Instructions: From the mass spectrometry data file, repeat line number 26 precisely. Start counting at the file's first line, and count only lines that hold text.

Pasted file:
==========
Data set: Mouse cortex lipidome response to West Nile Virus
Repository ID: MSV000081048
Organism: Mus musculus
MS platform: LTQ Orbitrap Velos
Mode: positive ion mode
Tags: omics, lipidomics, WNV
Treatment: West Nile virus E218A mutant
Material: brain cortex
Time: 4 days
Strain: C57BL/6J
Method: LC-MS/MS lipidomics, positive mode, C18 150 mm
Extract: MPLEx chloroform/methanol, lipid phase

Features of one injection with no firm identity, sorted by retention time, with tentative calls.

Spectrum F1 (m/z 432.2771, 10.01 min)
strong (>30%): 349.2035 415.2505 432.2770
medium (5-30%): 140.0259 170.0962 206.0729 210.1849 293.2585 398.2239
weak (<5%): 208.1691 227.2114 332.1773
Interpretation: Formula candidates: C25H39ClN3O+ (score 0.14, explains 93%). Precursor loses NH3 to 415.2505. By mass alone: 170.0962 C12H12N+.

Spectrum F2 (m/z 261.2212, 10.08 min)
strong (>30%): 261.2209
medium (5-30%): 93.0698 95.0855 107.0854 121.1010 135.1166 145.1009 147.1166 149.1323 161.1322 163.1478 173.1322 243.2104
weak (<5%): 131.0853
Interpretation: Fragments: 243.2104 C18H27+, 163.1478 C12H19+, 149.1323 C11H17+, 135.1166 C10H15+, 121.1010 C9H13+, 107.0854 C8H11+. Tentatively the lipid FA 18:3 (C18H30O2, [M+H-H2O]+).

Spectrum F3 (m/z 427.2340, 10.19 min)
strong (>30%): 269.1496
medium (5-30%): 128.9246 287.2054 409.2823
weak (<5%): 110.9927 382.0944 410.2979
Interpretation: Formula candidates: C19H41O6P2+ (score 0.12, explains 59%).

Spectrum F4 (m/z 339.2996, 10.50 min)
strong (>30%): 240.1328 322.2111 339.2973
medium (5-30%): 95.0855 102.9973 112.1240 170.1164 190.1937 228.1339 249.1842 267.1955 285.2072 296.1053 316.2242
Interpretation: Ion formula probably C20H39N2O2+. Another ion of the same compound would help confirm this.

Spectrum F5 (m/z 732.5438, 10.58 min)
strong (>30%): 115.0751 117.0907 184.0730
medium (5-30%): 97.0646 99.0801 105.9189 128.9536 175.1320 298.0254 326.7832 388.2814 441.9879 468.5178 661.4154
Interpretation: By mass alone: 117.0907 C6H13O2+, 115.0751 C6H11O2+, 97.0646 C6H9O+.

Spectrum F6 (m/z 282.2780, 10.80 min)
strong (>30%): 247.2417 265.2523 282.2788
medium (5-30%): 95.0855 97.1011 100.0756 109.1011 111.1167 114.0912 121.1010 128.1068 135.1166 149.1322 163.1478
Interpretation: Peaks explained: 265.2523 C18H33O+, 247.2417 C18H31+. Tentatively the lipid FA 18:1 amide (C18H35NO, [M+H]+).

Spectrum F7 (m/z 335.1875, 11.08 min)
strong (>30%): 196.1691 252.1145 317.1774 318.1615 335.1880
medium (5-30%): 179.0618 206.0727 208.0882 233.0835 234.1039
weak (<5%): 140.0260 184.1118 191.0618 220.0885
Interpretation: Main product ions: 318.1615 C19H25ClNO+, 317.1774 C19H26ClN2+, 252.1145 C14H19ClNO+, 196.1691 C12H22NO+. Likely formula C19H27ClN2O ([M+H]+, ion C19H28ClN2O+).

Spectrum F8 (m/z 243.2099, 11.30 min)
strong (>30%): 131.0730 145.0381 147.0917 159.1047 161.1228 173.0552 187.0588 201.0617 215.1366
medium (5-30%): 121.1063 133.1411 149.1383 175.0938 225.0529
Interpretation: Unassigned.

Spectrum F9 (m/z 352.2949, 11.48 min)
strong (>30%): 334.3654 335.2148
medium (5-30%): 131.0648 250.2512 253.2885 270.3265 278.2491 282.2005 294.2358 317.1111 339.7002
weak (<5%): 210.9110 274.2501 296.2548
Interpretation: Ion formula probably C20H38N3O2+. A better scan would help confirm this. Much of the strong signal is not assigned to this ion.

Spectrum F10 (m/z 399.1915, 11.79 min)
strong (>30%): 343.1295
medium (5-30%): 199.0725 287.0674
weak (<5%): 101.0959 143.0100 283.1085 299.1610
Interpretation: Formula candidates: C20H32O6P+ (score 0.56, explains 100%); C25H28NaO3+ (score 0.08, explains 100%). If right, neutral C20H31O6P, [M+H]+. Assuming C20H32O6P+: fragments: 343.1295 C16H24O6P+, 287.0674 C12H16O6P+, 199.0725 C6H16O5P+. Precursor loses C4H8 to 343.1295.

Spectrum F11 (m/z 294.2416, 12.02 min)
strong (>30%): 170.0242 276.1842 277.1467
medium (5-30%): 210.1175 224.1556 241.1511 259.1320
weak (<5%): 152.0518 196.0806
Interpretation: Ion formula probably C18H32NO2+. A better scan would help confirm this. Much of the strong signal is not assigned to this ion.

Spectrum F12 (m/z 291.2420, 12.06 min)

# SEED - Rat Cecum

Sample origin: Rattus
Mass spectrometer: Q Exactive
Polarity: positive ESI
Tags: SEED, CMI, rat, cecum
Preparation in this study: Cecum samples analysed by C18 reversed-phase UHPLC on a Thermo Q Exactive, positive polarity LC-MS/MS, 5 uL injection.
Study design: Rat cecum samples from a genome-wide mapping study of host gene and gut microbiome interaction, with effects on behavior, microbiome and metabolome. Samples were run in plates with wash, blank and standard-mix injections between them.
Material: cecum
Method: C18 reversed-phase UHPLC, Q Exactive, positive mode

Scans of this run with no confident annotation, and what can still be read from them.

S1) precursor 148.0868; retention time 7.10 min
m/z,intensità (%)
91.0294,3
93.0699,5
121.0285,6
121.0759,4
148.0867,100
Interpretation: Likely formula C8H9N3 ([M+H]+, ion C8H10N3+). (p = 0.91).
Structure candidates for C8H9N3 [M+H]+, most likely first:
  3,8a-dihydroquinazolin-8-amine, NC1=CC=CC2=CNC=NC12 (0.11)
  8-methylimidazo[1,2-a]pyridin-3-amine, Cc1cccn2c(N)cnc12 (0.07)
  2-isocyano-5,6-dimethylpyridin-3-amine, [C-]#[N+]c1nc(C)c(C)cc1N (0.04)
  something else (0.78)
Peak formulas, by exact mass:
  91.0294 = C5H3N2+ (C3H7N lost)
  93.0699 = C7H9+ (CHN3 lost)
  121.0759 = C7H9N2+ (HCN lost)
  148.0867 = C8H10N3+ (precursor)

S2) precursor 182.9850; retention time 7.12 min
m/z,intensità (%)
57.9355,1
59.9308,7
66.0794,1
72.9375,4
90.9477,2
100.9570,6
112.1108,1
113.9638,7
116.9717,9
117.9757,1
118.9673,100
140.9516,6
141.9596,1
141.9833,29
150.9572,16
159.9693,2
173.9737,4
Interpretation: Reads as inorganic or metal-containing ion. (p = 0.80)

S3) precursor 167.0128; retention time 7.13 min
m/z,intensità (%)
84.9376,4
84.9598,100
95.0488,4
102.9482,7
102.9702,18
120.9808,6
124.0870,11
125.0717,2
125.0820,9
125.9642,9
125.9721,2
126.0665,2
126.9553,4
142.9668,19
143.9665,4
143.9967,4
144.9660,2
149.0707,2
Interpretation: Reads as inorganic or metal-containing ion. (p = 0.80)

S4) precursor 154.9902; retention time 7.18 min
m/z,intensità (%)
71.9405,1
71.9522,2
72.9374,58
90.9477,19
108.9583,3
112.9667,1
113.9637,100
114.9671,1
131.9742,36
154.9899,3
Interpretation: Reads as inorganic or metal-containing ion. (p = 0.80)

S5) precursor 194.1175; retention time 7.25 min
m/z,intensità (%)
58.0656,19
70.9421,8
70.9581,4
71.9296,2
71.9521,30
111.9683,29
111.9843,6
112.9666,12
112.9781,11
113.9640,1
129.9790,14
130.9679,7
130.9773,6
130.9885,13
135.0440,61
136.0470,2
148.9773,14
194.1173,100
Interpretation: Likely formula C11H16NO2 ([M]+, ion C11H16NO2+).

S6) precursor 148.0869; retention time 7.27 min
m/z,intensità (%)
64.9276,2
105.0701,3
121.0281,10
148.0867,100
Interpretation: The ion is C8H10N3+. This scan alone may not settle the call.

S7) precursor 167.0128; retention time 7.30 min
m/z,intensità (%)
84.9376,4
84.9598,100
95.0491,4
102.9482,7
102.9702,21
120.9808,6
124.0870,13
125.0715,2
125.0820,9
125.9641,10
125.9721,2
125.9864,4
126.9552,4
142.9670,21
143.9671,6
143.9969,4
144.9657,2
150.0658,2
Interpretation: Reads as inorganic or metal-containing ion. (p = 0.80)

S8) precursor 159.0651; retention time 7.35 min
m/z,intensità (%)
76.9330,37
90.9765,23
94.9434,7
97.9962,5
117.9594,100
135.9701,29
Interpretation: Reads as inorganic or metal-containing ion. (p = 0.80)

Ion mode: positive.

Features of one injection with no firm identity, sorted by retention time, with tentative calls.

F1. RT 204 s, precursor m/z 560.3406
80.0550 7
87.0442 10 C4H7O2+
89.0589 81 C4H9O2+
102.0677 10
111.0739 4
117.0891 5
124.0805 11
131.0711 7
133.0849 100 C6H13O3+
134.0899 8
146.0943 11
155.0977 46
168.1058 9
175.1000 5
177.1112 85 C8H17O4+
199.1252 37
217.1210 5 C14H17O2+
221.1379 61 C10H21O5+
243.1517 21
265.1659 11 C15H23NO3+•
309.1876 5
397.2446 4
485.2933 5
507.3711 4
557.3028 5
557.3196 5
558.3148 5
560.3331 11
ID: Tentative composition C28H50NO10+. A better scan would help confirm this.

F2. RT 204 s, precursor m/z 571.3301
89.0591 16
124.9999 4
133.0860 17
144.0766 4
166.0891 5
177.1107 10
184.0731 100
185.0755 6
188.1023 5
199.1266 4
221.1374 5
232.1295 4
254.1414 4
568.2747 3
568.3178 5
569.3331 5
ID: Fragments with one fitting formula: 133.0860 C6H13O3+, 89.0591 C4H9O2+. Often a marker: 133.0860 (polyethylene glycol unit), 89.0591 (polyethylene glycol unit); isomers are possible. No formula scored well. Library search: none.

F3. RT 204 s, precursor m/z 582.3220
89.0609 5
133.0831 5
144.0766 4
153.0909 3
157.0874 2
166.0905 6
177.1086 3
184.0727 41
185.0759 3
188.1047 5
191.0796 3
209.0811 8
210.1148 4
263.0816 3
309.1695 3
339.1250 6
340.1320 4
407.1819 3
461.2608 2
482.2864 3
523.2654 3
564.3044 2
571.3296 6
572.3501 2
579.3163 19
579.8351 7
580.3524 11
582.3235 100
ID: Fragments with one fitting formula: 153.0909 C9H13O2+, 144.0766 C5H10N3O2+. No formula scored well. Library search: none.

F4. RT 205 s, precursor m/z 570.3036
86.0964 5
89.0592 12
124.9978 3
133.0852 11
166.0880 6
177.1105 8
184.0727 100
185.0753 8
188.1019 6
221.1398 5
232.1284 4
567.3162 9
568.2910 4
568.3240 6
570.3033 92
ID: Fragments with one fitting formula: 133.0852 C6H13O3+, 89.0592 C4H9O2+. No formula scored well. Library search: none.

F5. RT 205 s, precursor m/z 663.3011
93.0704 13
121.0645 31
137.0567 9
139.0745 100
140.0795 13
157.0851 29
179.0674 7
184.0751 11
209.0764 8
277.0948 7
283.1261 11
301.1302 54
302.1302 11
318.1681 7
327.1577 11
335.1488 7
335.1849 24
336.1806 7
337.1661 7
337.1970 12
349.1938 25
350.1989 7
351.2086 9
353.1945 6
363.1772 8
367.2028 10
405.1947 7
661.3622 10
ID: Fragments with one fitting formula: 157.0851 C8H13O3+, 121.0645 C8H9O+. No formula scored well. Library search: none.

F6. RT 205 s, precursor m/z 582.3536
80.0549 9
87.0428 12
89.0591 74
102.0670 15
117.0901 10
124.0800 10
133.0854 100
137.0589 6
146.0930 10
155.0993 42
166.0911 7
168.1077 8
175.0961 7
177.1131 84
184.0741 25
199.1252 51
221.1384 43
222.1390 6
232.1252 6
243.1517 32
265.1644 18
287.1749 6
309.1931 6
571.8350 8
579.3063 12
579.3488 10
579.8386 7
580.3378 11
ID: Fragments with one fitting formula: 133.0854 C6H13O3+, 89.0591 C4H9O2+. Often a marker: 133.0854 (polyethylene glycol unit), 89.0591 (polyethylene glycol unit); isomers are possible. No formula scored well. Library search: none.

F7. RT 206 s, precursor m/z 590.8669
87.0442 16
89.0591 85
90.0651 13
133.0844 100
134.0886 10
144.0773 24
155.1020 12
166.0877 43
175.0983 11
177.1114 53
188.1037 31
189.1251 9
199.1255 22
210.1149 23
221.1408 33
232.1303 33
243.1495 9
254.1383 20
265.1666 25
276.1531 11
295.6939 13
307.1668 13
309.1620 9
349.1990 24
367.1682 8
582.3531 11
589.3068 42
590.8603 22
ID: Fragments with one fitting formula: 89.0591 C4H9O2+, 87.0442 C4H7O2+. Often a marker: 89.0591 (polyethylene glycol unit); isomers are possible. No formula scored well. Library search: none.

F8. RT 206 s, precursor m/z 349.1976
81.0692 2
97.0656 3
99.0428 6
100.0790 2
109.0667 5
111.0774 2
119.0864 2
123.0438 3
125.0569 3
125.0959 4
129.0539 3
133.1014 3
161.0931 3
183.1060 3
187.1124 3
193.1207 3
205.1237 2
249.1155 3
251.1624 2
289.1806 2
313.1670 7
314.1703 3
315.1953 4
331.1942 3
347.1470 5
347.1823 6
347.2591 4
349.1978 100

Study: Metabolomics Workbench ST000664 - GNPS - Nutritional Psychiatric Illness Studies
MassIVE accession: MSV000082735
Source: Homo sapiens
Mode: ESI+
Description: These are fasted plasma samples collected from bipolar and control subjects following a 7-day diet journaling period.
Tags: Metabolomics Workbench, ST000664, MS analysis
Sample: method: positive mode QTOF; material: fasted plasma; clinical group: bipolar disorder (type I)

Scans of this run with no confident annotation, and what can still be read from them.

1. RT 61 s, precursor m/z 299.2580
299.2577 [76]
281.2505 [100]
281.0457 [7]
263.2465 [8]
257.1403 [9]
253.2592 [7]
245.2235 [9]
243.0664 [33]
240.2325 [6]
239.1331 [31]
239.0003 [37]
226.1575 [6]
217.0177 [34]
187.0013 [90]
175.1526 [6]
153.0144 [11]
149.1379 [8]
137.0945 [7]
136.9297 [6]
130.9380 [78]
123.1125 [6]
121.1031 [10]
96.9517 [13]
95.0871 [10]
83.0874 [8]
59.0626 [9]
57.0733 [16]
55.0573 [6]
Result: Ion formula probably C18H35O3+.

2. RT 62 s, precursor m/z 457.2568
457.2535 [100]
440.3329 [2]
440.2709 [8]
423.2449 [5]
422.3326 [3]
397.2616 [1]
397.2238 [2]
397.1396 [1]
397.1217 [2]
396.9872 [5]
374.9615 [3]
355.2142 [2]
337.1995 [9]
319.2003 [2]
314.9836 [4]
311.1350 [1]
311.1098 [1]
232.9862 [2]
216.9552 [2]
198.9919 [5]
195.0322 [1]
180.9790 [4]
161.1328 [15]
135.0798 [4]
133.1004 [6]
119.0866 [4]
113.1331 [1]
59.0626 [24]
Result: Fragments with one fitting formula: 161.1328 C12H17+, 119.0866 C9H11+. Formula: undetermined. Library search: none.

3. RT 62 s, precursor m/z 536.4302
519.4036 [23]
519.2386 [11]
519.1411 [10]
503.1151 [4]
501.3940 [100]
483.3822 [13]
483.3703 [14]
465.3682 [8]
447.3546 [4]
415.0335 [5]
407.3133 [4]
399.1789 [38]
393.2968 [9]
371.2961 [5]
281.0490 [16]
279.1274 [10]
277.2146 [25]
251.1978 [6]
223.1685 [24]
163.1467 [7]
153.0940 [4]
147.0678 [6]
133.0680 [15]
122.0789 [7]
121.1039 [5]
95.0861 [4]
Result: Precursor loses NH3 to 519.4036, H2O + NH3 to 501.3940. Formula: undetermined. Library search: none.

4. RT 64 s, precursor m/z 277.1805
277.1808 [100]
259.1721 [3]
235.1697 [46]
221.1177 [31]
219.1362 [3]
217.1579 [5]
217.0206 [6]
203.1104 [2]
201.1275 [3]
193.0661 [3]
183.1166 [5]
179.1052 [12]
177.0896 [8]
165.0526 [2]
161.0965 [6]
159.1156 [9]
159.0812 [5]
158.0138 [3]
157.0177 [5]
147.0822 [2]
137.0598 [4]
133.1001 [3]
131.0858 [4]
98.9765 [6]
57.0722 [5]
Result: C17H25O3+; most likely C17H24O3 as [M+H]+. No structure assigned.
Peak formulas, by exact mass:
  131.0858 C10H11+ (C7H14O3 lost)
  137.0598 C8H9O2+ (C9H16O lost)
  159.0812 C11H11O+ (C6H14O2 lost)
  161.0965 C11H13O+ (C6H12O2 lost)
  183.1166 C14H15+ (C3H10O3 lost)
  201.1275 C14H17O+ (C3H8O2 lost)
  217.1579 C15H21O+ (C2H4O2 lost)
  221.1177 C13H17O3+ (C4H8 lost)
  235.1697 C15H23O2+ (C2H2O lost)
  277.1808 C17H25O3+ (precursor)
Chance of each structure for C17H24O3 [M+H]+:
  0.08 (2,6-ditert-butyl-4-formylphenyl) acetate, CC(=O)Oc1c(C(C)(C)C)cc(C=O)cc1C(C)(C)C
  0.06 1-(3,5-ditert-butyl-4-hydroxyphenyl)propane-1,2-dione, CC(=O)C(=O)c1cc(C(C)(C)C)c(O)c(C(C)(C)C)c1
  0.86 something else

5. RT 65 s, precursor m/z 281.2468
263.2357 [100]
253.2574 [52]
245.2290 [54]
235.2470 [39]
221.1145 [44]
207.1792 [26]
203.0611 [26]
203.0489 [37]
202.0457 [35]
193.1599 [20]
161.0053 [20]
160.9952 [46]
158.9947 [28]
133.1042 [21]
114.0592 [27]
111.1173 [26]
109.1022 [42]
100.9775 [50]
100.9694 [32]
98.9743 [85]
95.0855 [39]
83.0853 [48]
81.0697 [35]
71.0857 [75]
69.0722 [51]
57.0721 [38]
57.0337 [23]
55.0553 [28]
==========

medium (5-30%): 128.9246 287.2054 409.2823